The Prison Litigation Reform Act requires prisoners to exhaust all available administrative remedies before filing suit. 42 U.S.C. § 1997e(a). Proper exhaustion requires that an inmate file complaints and appeals in the place, at the time, and in the manner the prison's administrative rules require. Pozo v. McCaughtry, 286 F.3d 1022, 1025 (7th Cir. 2002).

         Plaintiff filed general objections to the R&R reiterating the arguments made at the Pavey hearing and in his previous filings with the Court. Specifically, Plaintiff maintains that on April 25, 2016, he sent out four copies of the grievance to the Warden of Lawrence, the Counselor, the Grievance Officer, and the ARB. Plaintiff asserts that he did not receive a response to any of the internal grievances, but did receive a response from the ARB. He contends that he resubmitted copies of the grievance internally, but never received a response. Plaintiff also argues that he was prejudiced at the hearing because Judge Daly denied his request for appointment of counsel.

         Although Plaintiff alleges that he followed the proper protocol and submitted the grievance internally as well as to the ARB, Judge Daly did not find Plaintiff's assertions credible. During Pavey hearings, a court can make findings of fact and credibility assessments of witnesses. See Pavey, 663 F.3d at 904. Magistrate judges stand in the best position to assess a witness's credibility because they have the opportunity “to observe the verbal and nonverbal behavior of the witnesses . . . [including their] reactions and responses to the interrogatories, their facial expressions, attitudes, tone of voice, eye contact, posture and body movements.” Kraushaar v. Flanigan, 45 F.3d 1040, 1052-53 (7th Cir. 1995).

         Here, Judge Daly assessed the credibility of Plaintiff's statements regarding when the grievance was written, and found them lacking. The Court finds no reason in the record to second-guess Judge Daly's credibility determinations. Goffman v. Gross, 59 F.3d 668, 671 (7th Cir. 1995) (“The district court is not required to conduct another hearing to review the magistrate judge's findings or credibility determinations”). Moreover, even taking Plaintiff's assertions as true, Plaintiff's testimony belies his claim that he properly exhausted his administrative remedies. If he mailed four copies of the same grievance internally and to the ARB on the same day, then he failed to follow the administrative rules which require that an inmate submit the grievance internally prior to appealing it the ARB. Finally, regarding Plaintiff's contention that he was denied counsel at the Pavey hearing, there is no constitutional or statutory right to court-appointed counsel in a federal civil case. See Pruitt v. Mote, 503 F.3d 647, 649 (7th Cir. 2007).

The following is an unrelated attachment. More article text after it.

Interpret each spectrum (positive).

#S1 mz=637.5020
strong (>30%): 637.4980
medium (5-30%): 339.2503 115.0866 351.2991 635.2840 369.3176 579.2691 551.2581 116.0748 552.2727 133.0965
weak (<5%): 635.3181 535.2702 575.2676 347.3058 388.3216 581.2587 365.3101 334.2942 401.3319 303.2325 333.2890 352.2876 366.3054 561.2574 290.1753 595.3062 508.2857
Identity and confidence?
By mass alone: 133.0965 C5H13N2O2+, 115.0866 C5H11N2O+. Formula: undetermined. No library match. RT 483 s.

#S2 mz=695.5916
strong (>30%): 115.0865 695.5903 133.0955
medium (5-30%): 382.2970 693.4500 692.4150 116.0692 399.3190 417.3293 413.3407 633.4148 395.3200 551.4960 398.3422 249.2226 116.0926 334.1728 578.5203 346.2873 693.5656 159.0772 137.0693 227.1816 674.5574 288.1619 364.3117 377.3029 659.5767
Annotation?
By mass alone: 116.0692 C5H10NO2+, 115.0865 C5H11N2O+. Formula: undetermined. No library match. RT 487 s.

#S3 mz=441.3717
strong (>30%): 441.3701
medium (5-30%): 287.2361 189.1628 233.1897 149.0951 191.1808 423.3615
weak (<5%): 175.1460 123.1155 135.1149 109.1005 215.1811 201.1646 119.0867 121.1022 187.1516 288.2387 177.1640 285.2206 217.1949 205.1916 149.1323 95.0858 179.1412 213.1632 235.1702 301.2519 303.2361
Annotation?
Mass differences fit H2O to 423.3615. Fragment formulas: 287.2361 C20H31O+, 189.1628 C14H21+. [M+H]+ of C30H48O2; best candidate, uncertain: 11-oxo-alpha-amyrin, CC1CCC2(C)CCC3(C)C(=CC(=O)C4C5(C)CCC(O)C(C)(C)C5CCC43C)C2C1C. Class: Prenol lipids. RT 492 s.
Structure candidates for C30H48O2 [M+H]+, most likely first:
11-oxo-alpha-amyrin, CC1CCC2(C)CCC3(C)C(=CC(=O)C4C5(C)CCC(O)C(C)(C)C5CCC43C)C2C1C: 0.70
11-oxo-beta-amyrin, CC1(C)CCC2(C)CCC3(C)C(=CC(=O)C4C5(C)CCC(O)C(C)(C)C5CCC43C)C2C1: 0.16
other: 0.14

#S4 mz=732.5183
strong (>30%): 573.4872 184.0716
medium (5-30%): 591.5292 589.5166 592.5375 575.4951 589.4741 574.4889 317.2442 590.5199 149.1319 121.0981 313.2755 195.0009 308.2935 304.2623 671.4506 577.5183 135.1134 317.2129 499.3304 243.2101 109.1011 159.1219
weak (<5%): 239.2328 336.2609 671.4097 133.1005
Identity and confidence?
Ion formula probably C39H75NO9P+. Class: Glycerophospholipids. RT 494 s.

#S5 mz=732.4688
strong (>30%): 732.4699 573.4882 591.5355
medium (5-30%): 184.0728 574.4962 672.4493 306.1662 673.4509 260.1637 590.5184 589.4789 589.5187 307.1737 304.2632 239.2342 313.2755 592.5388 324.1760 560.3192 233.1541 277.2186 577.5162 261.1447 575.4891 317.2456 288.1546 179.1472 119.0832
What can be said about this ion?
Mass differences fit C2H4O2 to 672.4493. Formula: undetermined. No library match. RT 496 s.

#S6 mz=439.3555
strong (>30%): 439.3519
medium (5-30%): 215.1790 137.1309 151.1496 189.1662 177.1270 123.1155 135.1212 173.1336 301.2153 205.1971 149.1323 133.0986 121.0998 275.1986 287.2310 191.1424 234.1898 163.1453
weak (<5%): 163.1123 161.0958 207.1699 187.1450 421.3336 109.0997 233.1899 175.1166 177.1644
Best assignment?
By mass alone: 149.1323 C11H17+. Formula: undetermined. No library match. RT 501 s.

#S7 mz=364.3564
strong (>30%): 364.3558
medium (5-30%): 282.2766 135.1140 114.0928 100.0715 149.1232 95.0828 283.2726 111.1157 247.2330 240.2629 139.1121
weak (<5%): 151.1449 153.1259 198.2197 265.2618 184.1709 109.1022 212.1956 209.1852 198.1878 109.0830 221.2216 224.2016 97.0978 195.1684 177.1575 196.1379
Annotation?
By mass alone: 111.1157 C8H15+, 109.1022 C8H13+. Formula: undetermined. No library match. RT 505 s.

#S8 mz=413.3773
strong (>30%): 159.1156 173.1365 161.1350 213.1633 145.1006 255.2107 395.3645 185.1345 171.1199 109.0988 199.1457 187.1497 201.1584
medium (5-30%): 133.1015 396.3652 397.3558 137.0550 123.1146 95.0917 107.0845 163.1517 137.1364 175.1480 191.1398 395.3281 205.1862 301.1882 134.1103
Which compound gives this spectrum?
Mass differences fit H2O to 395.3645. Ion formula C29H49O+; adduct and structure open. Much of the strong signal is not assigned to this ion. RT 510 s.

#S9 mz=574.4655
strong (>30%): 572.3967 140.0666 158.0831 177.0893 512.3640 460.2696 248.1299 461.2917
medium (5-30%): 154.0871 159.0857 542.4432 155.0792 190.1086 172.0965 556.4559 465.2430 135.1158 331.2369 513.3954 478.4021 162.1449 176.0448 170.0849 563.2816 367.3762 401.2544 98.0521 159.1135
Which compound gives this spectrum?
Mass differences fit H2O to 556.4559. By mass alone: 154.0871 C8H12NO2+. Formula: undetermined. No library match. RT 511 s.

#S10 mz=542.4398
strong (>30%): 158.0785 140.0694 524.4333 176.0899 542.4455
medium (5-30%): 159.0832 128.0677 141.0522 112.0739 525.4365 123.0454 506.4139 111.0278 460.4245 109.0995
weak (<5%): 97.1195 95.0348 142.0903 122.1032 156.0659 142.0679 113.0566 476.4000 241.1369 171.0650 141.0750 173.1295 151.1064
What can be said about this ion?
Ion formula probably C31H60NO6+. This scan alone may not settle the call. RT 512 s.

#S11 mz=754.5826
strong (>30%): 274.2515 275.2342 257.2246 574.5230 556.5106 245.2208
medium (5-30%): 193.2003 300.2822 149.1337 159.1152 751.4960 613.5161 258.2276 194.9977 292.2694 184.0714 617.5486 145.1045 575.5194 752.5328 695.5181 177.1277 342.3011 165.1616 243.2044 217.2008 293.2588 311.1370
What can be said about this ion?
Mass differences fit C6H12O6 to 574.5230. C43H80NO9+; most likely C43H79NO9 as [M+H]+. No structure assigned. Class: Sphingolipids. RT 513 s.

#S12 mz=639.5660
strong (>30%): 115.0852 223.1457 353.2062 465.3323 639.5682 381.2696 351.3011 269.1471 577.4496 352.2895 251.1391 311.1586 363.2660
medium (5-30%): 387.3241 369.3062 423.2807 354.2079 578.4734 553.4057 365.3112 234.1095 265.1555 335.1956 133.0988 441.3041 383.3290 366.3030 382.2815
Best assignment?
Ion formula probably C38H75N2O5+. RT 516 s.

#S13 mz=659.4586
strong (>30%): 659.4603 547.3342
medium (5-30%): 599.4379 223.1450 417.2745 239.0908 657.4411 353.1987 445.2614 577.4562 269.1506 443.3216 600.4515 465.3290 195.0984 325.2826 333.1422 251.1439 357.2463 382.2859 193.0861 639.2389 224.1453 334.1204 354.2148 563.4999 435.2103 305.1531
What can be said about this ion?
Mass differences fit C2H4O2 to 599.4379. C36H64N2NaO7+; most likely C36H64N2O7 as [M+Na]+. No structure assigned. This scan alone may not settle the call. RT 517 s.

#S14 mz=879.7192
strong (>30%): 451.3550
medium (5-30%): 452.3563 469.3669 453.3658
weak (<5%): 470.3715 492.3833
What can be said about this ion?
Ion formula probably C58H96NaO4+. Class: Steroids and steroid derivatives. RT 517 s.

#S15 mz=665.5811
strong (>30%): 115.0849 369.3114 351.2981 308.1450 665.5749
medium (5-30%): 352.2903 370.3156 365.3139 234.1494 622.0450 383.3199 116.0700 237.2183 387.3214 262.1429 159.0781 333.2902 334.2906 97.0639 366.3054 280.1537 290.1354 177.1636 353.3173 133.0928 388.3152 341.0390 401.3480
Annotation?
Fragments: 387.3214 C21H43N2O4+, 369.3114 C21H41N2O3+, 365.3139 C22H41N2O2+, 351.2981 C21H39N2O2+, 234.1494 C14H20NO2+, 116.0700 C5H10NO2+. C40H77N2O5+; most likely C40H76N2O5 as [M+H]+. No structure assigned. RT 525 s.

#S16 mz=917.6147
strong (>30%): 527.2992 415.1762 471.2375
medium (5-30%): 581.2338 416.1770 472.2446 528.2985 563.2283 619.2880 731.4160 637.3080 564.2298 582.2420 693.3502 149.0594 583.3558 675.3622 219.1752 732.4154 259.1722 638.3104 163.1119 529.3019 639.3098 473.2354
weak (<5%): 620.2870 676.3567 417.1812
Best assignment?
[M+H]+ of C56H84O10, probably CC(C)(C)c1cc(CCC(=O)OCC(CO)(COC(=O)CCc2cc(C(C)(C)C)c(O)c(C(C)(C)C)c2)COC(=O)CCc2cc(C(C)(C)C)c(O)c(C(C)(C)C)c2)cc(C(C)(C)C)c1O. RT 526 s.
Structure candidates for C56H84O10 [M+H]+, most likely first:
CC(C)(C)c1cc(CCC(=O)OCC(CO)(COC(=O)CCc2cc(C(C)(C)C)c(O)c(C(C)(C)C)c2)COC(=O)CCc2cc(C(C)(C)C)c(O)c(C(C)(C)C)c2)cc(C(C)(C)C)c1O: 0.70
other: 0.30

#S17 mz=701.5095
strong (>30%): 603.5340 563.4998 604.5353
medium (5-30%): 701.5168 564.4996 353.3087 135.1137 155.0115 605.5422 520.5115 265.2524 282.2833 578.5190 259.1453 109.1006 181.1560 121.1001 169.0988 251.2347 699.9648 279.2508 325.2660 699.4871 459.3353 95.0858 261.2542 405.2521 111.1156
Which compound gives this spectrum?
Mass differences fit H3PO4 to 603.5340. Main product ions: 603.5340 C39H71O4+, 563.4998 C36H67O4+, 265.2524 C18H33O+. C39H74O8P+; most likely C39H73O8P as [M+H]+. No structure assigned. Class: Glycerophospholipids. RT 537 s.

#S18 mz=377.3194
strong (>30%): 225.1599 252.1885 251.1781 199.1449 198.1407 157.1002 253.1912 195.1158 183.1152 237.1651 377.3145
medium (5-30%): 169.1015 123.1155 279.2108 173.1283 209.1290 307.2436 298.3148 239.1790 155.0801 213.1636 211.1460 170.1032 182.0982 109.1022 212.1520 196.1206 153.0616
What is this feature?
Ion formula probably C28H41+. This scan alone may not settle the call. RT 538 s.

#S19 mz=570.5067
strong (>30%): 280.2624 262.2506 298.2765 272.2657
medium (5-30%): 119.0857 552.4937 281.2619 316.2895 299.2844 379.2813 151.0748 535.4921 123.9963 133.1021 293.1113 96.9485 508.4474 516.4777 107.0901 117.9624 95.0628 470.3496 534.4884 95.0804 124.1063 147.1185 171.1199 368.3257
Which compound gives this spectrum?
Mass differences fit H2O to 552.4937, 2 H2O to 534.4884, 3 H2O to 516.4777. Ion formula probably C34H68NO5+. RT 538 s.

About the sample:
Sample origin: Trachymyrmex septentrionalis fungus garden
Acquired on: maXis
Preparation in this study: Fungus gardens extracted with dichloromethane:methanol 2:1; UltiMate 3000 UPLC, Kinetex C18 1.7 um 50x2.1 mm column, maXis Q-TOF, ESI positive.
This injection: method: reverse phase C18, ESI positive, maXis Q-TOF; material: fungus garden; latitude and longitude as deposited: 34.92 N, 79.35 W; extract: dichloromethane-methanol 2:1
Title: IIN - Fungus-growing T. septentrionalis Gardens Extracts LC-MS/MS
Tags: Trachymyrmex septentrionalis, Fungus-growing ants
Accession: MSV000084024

The Court finds Judge Daly's factual findings and rationale to be sound. It is apparent that Plaintiff did not exhaust his administrative remedies prior to filing suit. Accordingly, the Court adopts Magistrate Judge Daly's Report and Recommendation (Doc. 43). This case is DISMISSED without prejudice for failure to exhaust administrative remedies.

         IT ...